This 3,500-acre complex provides the setting of one of the most beloved female performers in country music, celebrating the life and career of Loretta Lynn. Tour her Plantation Home and see the famed "Crisco Kitchen", walk through a simulated coal mine chute, her replica Butcher Holler home and Kentucky Homeplace, and admire her many achievements in the Coal Miner's Daughter Museum.
Additional activities include touring the grist mill museum containing a variety of equipment used during the production of corn meal in the late 1800’s and a Native American artifact museum. And, running through Loretta Lynn’s Ranch is Hurricane Creek where you can tube, kayak, canoe, and swim. Visitors to the complex can also learn the history of Hurricane Mills and see the water-powered mill listed on the National Historic Register. RV, primitive camping and cabins are also available for those looking to spend more than a day at the ranch.
Gift shops open year-round; some attractions open April through October.
Loretta Webb Lynn, born April 14, 1932, is the daughter of a coal miner who was raised in dire poverty in the remote Appalachian hamlet of Butcher Hollow, Kentucky. Living in a mountain cabin with seven brothers and sisters, she was surrounded by music as a child. On January 10, 1948, 15-year-old Loretta Webb married Oliver "Mooney" Lynn. Many of her songs were inspired from their life together.
Loretta first arrived in Nashville in 1960, signing her first recording contract on February 1, 1960, and within a matter of weeks, she was at her first recording session. A self-taught guitarist and songwriter, Lynn became one of the most distinctive performers in Nashville in the 1960s and 1970s, shaking things up by writing her own songs, many of which tackled boundary-pushing topics drawn from her own life experiences as a wife and mother.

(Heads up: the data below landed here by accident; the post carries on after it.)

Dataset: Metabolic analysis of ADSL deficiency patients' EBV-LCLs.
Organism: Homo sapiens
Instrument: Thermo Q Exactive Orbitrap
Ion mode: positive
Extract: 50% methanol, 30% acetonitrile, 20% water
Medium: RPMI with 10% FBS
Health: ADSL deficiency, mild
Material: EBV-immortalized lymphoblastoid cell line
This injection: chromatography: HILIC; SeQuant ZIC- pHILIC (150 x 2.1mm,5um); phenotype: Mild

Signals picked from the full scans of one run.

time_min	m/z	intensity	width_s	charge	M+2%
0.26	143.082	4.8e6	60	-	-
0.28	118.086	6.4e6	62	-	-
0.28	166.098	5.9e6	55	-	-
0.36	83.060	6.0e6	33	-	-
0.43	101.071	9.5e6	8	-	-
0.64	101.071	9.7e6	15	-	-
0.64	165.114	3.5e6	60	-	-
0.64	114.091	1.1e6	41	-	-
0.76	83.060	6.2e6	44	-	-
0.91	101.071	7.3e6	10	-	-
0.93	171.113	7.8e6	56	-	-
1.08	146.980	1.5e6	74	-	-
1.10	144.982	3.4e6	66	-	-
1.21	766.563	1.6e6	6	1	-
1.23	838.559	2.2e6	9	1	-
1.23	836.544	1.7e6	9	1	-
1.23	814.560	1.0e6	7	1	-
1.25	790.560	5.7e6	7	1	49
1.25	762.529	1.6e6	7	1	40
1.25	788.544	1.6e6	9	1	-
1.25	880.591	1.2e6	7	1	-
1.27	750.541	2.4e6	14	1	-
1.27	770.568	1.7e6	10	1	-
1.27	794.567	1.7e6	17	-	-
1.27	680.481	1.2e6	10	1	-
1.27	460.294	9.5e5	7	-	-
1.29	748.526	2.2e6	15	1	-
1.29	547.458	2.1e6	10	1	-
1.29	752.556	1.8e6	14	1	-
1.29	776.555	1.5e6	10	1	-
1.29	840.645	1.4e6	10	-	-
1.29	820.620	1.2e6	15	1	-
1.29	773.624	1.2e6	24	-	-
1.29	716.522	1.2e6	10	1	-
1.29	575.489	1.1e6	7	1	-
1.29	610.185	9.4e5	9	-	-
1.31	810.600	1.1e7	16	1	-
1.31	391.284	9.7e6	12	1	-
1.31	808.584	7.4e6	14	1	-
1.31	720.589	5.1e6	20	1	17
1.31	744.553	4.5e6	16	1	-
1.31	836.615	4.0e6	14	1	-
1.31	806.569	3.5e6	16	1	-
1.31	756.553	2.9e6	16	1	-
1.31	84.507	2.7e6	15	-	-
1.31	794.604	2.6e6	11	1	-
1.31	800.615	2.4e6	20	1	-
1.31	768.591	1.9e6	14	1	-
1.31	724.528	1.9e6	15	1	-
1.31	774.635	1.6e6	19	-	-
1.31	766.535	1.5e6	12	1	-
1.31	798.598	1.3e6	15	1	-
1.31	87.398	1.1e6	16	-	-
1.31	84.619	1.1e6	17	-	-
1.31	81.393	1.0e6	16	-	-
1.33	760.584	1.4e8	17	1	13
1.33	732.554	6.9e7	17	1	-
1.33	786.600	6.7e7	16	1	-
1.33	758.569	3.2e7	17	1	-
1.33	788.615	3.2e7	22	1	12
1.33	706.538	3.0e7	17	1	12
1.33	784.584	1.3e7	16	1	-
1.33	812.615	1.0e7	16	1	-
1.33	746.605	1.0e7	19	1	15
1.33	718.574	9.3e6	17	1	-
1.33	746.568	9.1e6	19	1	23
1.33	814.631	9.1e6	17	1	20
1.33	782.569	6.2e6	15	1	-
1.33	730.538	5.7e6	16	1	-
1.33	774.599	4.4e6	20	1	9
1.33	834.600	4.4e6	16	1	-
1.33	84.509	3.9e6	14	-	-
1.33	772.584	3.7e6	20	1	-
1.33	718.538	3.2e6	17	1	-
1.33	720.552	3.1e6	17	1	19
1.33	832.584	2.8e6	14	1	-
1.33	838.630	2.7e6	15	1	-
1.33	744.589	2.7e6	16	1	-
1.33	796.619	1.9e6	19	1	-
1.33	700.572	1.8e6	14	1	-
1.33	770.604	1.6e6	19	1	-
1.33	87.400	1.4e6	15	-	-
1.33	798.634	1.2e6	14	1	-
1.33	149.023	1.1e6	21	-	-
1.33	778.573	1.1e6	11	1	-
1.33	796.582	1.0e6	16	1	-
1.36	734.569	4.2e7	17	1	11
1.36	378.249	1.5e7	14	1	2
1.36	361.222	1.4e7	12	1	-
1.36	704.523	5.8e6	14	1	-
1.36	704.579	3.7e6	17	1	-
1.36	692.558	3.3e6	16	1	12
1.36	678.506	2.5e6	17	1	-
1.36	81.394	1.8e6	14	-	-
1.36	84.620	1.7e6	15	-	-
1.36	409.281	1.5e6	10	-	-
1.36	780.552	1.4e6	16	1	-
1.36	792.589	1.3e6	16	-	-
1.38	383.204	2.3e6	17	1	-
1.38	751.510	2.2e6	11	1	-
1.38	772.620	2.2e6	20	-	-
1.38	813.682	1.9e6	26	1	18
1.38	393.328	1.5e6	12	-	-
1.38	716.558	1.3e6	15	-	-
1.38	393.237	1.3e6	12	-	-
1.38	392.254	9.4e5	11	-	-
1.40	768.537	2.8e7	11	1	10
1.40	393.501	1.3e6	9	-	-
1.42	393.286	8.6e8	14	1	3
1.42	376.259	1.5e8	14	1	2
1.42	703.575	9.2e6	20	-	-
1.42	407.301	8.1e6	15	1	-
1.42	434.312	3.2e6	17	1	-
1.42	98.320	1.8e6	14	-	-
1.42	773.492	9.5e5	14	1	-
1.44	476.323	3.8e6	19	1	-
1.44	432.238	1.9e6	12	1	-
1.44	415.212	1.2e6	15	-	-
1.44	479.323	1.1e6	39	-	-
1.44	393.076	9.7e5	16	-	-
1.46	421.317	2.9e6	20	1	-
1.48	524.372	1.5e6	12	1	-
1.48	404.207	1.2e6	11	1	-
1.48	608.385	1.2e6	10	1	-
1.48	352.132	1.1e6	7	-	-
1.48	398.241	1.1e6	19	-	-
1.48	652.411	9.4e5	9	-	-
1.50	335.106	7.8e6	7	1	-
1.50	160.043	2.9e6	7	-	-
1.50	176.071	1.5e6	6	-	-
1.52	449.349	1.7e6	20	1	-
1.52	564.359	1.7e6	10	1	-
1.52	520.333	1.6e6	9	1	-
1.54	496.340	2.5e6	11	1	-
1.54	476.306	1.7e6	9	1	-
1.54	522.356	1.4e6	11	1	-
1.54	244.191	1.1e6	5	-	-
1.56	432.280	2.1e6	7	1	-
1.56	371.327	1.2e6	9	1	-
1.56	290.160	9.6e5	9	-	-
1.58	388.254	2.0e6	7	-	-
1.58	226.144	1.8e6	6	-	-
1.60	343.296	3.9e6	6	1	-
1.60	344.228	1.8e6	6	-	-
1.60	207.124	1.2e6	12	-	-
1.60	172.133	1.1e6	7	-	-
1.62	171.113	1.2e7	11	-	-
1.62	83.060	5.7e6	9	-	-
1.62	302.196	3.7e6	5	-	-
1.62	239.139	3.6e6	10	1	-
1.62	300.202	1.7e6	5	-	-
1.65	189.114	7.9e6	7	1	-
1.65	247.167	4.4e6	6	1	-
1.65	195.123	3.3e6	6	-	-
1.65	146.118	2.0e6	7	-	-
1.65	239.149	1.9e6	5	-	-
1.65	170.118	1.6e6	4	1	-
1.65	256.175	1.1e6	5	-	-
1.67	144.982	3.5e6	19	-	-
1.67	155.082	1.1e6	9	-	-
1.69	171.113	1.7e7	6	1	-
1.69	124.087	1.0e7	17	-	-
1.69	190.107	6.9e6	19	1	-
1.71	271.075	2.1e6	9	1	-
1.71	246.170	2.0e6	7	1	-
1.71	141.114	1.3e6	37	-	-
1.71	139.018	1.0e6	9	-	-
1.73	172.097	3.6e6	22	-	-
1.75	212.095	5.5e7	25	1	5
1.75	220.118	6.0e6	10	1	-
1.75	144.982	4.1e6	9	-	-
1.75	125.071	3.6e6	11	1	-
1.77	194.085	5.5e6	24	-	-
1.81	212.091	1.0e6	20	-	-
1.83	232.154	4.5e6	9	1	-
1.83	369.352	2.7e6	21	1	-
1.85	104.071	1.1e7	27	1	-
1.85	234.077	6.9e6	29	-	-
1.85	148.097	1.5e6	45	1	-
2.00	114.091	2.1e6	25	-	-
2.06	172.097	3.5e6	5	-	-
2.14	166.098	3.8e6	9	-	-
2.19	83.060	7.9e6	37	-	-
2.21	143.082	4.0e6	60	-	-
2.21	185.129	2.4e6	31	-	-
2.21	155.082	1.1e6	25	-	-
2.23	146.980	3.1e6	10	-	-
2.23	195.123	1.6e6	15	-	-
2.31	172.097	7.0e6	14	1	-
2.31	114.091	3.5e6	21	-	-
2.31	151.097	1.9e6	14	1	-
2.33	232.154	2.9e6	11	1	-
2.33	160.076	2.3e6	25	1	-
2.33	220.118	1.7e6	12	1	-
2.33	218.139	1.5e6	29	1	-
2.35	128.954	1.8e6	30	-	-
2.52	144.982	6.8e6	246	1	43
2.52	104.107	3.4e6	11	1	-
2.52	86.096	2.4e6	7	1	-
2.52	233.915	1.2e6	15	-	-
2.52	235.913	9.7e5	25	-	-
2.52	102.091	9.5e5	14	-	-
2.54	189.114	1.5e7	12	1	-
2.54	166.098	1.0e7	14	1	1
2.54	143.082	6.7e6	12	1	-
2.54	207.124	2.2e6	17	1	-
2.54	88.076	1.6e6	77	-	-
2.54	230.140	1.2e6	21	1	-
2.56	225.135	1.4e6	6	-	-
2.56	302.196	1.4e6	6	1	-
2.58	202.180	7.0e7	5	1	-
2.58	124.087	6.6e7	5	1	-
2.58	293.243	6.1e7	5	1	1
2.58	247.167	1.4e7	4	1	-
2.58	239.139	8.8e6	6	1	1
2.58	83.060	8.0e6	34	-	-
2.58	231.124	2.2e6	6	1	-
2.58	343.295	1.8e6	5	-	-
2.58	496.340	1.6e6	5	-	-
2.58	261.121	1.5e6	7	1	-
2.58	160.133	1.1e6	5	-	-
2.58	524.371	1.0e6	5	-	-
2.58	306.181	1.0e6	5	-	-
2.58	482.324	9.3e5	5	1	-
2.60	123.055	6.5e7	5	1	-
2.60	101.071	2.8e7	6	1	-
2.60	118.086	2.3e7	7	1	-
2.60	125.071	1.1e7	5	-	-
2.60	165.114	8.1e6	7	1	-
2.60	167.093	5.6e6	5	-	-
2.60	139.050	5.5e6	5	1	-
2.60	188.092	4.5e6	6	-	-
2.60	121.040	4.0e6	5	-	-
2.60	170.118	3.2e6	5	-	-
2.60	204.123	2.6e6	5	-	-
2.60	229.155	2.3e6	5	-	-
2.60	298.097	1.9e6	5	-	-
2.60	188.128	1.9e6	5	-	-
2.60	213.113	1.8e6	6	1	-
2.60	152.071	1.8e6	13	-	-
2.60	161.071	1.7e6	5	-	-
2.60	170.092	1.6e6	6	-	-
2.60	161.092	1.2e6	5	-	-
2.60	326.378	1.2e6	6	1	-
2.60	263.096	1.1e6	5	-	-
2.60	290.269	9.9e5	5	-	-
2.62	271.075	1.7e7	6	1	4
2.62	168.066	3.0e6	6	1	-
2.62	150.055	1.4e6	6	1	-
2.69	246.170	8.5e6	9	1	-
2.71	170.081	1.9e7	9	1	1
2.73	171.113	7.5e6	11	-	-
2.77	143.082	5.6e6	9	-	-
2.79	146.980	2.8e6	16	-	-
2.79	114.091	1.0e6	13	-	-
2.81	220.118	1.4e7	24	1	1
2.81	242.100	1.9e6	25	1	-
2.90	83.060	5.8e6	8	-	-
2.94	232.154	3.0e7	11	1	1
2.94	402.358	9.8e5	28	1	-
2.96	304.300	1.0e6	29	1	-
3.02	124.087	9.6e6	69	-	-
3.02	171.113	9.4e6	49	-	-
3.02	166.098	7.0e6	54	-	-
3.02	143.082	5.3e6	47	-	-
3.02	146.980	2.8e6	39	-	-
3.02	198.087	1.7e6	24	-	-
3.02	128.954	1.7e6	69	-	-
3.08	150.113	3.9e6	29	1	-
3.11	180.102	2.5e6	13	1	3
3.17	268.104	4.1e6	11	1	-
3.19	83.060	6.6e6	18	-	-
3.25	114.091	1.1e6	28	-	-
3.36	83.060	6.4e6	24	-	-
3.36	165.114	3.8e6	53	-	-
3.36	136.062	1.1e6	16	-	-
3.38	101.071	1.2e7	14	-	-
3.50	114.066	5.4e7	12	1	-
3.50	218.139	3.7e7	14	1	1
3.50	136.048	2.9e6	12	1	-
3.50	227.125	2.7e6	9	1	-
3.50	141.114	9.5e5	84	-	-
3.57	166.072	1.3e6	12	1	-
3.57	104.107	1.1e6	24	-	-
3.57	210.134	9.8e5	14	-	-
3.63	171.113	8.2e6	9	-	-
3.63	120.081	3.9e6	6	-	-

In 1967, she began picking up various Female Vocalist of the Year trophies. She and Conway Twitty also won a long string of Duet of the Year awards beginning in 1971. The industry showered her with BMI songwriting honors, Gold Record plaques, a Grammy Award and other accolades. In 1972, she became the first woman in history to win the Country Music Association’s Entertainer of the Year trophy. She is also one of the most awarded musicians of all time. She has been inducted into more music Halls of Fame than any female recording artist, including The Country Music Hall of Fame and the Songwriters Hall of Fame, and was the first woman to be named the Country Music Association’s Entertainer of the Year in 1972. Loretta received Kennedy Center Honors in 2003 and a Presidential Medal of Freedom in 2013. She has won four Grammy Awards (including a Grammy Lifetime Achievement Award in 2010) and sold more than 45 million records worldwide.